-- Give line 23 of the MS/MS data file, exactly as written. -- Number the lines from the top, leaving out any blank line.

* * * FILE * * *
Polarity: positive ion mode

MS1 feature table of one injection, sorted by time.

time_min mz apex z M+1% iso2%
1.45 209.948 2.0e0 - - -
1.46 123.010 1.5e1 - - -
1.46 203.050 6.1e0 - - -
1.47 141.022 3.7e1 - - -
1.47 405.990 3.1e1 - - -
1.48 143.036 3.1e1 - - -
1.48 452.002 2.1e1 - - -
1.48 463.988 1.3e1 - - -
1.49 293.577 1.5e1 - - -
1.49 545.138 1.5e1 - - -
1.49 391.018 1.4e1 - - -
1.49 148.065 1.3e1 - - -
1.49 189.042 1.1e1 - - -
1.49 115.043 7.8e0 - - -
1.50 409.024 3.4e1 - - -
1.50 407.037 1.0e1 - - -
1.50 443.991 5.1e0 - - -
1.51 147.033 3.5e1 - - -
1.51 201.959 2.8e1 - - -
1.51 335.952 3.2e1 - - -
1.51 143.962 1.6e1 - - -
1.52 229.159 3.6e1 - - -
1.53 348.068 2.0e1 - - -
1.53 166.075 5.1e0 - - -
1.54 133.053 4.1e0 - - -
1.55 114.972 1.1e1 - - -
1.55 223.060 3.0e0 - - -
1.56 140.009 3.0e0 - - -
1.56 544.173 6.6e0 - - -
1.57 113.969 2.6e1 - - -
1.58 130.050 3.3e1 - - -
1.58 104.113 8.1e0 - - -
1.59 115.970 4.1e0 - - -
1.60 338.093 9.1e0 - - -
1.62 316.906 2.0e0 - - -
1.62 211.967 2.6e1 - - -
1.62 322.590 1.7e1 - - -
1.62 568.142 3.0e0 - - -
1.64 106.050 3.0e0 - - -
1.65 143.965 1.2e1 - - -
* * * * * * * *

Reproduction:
1.51 335.952 3.2e1 - - -